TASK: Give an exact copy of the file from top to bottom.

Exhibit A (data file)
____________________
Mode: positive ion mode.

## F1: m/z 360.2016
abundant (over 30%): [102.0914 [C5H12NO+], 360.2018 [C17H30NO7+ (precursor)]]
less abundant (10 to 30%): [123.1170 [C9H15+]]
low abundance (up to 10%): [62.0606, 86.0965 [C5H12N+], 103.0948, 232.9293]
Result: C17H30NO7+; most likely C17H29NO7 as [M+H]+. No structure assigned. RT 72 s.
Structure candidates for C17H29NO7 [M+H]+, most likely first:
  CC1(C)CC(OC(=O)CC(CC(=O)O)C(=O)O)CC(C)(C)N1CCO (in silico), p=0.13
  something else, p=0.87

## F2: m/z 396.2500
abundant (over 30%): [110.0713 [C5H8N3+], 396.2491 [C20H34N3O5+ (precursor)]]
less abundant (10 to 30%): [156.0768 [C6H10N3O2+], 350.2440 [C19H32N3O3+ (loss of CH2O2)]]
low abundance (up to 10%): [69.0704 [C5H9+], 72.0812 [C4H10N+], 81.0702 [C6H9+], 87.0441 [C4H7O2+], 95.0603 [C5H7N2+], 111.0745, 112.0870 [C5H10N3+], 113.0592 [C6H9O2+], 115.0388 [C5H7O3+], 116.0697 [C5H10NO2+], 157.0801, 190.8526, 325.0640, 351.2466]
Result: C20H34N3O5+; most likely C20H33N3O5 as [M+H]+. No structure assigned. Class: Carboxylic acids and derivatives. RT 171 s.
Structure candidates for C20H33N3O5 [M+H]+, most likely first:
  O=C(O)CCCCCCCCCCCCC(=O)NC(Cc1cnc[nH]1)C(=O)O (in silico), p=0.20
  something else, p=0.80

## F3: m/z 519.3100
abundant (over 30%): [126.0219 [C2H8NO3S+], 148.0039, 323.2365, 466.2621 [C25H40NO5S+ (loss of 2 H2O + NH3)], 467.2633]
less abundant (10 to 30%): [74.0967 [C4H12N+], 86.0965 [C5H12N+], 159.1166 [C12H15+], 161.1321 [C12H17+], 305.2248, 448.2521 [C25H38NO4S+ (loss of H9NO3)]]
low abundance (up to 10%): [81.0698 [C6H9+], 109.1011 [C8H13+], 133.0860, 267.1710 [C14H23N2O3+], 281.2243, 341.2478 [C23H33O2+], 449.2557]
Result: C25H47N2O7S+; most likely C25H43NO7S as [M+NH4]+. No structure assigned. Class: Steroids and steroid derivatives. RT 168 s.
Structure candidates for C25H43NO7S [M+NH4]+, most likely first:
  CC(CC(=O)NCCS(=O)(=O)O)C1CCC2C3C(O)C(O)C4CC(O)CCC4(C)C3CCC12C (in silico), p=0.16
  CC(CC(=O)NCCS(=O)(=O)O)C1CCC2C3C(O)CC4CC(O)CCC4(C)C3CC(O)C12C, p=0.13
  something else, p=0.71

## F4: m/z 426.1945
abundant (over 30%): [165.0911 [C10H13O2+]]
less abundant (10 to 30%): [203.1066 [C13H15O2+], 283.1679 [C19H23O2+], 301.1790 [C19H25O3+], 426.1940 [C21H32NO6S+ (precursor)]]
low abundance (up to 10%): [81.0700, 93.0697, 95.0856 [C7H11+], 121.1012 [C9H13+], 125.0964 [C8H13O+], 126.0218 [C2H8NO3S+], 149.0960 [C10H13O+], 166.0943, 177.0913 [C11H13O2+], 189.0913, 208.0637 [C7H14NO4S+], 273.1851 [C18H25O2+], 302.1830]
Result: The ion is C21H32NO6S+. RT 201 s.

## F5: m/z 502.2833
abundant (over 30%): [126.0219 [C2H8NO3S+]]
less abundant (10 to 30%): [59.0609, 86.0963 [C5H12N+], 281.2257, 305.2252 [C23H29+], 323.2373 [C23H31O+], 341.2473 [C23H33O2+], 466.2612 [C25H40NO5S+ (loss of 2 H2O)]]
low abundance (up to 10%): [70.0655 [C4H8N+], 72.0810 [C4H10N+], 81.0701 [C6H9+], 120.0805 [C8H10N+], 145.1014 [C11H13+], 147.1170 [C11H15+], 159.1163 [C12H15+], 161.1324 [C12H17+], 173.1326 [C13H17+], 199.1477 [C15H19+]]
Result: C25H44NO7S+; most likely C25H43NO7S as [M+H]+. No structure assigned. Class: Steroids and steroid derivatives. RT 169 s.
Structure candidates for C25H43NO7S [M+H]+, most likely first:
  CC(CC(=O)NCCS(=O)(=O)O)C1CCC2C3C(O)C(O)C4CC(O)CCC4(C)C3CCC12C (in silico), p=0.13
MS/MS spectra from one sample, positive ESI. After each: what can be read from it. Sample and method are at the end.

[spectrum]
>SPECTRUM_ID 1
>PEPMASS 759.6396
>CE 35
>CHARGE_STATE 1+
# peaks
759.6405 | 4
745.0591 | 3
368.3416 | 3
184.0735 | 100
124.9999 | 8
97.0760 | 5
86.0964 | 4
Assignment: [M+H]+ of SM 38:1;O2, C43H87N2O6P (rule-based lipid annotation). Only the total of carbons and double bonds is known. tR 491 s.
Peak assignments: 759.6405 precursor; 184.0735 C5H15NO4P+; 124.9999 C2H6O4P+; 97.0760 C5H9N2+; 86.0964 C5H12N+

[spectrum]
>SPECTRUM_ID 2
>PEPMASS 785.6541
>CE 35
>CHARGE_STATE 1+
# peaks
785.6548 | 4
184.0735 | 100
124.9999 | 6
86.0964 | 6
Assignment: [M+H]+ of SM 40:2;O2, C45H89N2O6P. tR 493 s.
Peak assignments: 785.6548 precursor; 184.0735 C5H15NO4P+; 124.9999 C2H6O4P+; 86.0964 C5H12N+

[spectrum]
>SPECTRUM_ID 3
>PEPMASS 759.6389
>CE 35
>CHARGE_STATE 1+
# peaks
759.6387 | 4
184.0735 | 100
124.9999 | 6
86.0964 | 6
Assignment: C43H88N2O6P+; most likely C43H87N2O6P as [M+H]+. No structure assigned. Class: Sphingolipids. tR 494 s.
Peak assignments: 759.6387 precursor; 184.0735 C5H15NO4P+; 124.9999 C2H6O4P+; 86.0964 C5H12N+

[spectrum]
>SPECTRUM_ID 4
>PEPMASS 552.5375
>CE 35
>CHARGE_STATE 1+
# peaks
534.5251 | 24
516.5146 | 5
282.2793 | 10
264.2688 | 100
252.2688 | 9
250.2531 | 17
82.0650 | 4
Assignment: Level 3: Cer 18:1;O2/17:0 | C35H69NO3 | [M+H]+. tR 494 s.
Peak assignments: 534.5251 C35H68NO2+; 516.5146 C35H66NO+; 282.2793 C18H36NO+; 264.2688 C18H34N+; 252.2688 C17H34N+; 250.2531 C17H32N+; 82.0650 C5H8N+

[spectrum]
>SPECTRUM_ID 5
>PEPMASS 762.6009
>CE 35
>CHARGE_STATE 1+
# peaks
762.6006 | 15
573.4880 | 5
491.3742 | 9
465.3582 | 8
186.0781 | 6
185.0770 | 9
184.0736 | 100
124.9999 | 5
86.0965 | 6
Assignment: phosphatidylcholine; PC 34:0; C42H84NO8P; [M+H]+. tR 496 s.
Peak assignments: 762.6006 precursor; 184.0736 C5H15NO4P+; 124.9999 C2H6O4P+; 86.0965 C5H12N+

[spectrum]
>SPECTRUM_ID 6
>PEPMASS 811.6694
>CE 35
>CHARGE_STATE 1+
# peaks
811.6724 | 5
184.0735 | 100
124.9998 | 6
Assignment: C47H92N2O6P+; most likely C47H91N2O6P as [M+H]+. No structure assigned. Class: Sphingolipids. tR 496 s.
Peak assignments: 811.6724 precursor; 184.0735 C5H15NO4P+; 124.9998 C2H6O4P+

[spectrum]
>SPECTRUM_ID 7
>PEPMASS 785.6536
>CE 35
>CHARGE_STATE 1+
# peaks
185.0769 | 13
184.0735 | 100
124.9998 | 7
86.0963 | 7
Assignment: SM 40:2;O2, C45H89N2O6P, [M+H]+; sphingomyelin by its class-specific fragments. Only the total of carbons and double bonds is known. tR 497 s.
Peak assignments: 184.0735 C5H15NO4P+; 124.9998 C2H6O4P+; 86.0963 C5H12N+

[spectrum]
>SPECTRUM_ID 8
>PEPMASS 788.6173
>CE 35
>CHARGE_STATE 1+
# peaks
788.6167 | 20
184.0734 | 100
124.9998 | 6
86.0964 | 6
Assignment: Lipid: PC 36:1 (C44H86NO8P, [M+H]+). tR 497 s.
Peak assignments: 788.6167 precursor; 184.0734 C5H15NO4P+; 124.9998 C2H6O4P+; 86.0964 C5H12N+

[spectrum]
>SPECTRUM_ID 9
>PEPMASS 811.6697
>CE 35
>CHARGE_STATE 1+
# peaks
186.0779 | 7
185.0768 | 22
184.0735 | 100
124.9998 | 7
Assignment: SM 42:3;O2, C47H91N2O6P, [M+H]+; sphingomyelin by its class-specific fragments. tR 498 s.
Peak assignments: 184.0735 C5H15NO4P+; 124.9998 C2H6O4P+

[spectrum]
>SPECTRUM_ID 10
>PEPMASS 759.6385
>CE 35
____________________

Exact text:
Mode: positive ion mode.

## F1: m/z 360.2016
abundant (over 30%): [102.0914 [C5H12NO+], 360.2018 [C17H30NO7+ (precursor)]]
less abundant (10 to 30%): [123.1170 [C9H15+]]
low abundance (up to 10%): [62.0606, 86.0965 [C5H12N+], 103.0948, 232.9293]
Result: C17H30NO7+; most likely C17H29NO7 as [M+H]+. No structure assigned. RT 72 s.
Structure candidates for C17H29NO7 [M+H]+, most likely first:
  CC1(C)CC(OC(=O)CC(CC(=O)O)C(=O)O)CC(C)(C)N1CCO (in silico), p=0.13
  something else, p=0.87

## F2: m/z 396.2500
abundant (over 30%): [110.0713 [C5H8N3+], 396.2491 [C20H34N3O5+ (precursor)]]
less abundant (10 to 30%): [156.0768 [C6H10N3O2+], 350.2440 [C19H32N3O3+ (loss of CH2O2)]]
low abundance (up to 10%): [69.0704 [C5H9+], 72.0812 [C4H10N+], 81.0702 [C6H9+], 87.0441 [C4H7O2+], 95.0603 [C5H7N2+], 111.0745, 112.0870 [C5H10N3+], 113.0592 [C6H9O2+], 115.0388 [C5H7O3+], 116.0697 [C5H10NO2+], 157.0801, 190.8526, 325.0640, 351.2466]
Result: C20H34N3O5+; most likely C20H33N3O5 as [M+H]+. No structure assigned. Class: Carboxylic acids and derivatives. RT 171 s.
Structure candidates for C20H33N3O5 [M+H]+, most likely first:
  O=C(O)CCCCCCCCCCCCC(=O)NC(Cc1cnc[nH]1)C(=O)O (in silico), p=0.20
  something else, p=0.80

## F3: m/z 519.3100
abundant (over 30%): [126.0219 [C2H8NO3S+], 148.0039, 323.2365, 466.2621 [C25H40NO5S+ (loss of 2 H2O + NH3)], 467.2633]
less abundant (10 to 30%): [74.0967 [C4H12N+], 86.0965 [C5H12N+], 159.1166 [C12H15+], 161.1321 [C12H17+], 305.2248, 448.2521 [C25H38NO4S+ (loss of H9NO3)]]
low abundance (up to 10%): [81.0698 [C6H9+], 109.1011 [C8H13+], 133.0860, 267.1710 [C14H23N2O3+], 281.2243, 341.2478 [C23H33O2+], 449.2557]
Result: C25H47N2O7S+; most likely C25H43NO7S as [M+NH4]+. No structure assigned. Class: Steroids and steroid derivatives. RT 168 s.
Structure candidates for C25H43NO7S [M+NH4]+, most likely first:
  CC(CC(=O)NCCS(=O)(=O)O)C1CCC2C3C(O)C(O)C4CC(O)CCC4(C)C3CCC12C (in silico), p=0.16
  CC(CC(=O)NCCS(=O)(=O)O)C1CCC2C3C(O)CC4CC(O)CCC4(C)C3CC(O)C12C, p=0.13
  something else, p=0.71

## F4: m/z 426.1945
abundant (over 30%): [165.0911 [C10H13O2+]]
less abundant (10 to 30%): [203.1066 [C13H15O2+], 283.1679 [C19H23O2+], 301.1790 [C19H25O3+], 426.1940 [C21H32NO6S+ (precursor)]]
low abundance (up to 10%): [81.0700, 93.0697, 95.0856 [C7H11+], 121.1012 [C9H13+], 125.0964 [C8H13O+], 126.0218 [C2H8NO3S+], 149.0960 [C10H13O+], 166.0943, 177.0913 [C11H13O2+], 189.0913, 208.0637 [C7H14NO4S+], 273.1851 [C18H25O2+], 302.1830]
Result: The ion is C21H32NO6S+. RT 201 s.

## F5: m/z 502.2833
abundant (over 30%): [126.0219 [C2H8NO3S+]]
less abundant (10 to 30%): [59.0609, 86.0963 [C5H12N+], 281.2257, 305.2252 [C23H29+], 323.2373 [C23H31O+], 341.2473 [C23H33O2+], 466.2612 [C25H40NO5S+ (loss of 2 H2O)]]
low abundance (up to 10%): [70.0655 [C4H8N+], 72.0810 [C4H10N+], 81.0701 [C6H9+], 120.0805 [C8H10N+], 145.1014 [C11H13+], 147.1170 [C11H15+], 159.1163 [C12H15+], 161.1324 [C12H17+], 173.1326 [C13H17+], 199.1477 [C15H19+]]
Result: C25H44NO7S+; most likely C25H43NO7S as [M+H]+. No structure assigned. Class: Steroids and steroid derivatives. RT 169 s.
Structure candidates for C25H43NO7S [M+H]+, most likely first:
  CC(CC(=O)NCCS(=O)(=O)O)C1CCC2C3C(O)C(O)C4CC(O)CCC4(C)C3CCC12C (in silico), p=0.13
MS/MS spectra from one sample, positive ESI. After each: what can be read from it. Sample and method are at the end.

[spectrum]
>SPECTRUM_ID 1
>PEPMASS 759.6396
>CE 35
>CHARGE_STATE 1+
# peaks
759.6405 | 4
745.0591 | 3
368.3416 | 3
184.0735 | 100
124.9999 | 8
97.0760 | 5
86.0964 | 4
Assignment: [M+H]+ of SM 38:1;O2, C43H87N2O6P (rule-based lipid annotation). Only the total of carbons and double bonds is known. tR 491 s.
Peak assignments: 759.6405 precursor; 184.0735 C5H15NO4P+; 124.9999 C2H6O4P+; 97.0760 C5H9N2+; 86.0964 C5H12N+

[spectrum]
>SPECTRUM_ID 2
>PEPMASS 785.6541
>CE 35
>CHARGE_STATE 1+
# peaks
785.6548 | 4
184.0735 | 100
124.9999 | 6
86.0964 | 6
Assignment: [M+H]+ of SM 40:2;O2, C45H89N2O6P. tR 493 s.
Peak assignments: 785.6548 precursor; 184.0735 C5H15NO4P+; 124.9999 C2H6O4P+; 86.0964 C5H12N+

[spectrum]
>SPECTRUM_ID 3
>PEPMASS 759.6389
>CE 35
>CHARGE_STATE 1+
# peaks
759.6387 | 4
184.0735 | 100
124.9999 | 6
86.0964 | 6
Assignment: C43H88N2O6P+; most likely C43H87N2O6P as [M+H]+. No structure assigned. Class: Sphingolipids. tR 494 s.
Peak assignments: 759.6387 precursor; 184.0735 C5H15NO4P+; 124.9999 C2H6O4P+; 86.0964 C5H12N+

[spectrum]
>SPECTRUM_ID 4
>PEPMASS 552.5375
>CE 35
>CHARGE_STATE 1+
# peaks
534.5251 | 24
516.5146 | 5
282.2793 | 10
264.2688 | 100
252.2688 | 9
250.2531 | 17
82.0650 | 4
Assignment: Level 3: Cer 18:1;O2/17:0 | C35H69NO3 | [M+H]+. tR 494 s.
Peak assignments: 534.5251 C35H68NO2+; 516.5146 C35H66NO+; 282.2793 C18H36NO+; 264.2688 C18H34N+; 252.2688 C17H34N+; 250.2531 C17H32N+; 82.0650 C5H8N+

[spectrum]
>SPECTRUM_ID 5
>PEPMASS 762.6009
>CE 35
>CHARGE_STATE 1+
# peaks
762.6006 | 15
573.4880 | 5
491.3742 | 9
465.3582 | 8
186.0781 | 6
185.0770 | 9
184.0736 | 100
124.9999 | 5
86.0965 | 6
Assignment: phosphatidylcholine; PC 34:0; C42H84NO8P; [M+H]+. tR 496 s.
Peak assignments: 762.6006 precursor; 184.0736 C5H15NO4P+; 124.9999 C2H6O4P+; 86.0965 C5H12N+

[spectrum]
>SPECTRUM_ID 6
>PEPMASS 811.6694
>CE 35
>CHARGE_STATE 1+
# peaks
811.6724 | 5
184.0735 | 100
124.9998 | 6
Assignment: C47H92N2O6P+; most likely C47H91N2O6P as [M+H]+. No structure assigned. Class: Sphingolipids. tR 496 s.
Peak assignments: 811.6724 precursor; 184.0735 C5H15NO4P+; 124.9998 C2H6O4P+

[spectrum]
>SPECTRUM_ID 7
>PEPMASS 785.6536
>CE 35
>CHARGE_STATE 1+
# peaks
185.0769 | 13
184.0735 | 100
124.9998 | 7
86.0963 | 7
Assignment: SM 40:2;O2, C45H89N2O6P, [M+H]+; sphingomyelin by its class-specific fragments. Only the total of carbons and double bonds is known. tR 497 s.
Peak assignments: 184.0735 C5H15NO4P+; 124.9998 C2H6O4P+; 86.0963 C5H12N+

[spectrum]
>SPECTRUM_ID 8
>PEPMASS 788.6173
>CE 35
>CHARGE_STATE 1+
# peaks
788.6167 | 20
184.0734 | 100
124.9998 | 6
86.0964 | 6
Assignment: Lipid: PC 36:1 (C44H86NO8P, [M+H]+). tR 497 s.
Peak assignments: 788.6167 precursor; 184.0734 C5H15NO4P+; 124.9998 C2H6O4P+; 86.0964 C5H12N+

[spectrum]
>SPECTRUM_ID 9
>PEPMASS 811.6697
>CE 35
>CHARGE_STATE 1+
# peaks
186.0779 | 7
185.0768 | 22
184.0735 | 100
124.9998 | 7
Assignment: SM 42:3;O2, C47H91N2O6P, [M+H]+; sphingomyelin by its class-specific fragments. tR 498 s.
Peak assignments: 184.0735 C5H15NO4P+; 124.9998 C2H6O4P+

[spectrum]
>SPECTRUM_ID 10
>PEPMASS 759.6385
>CE 35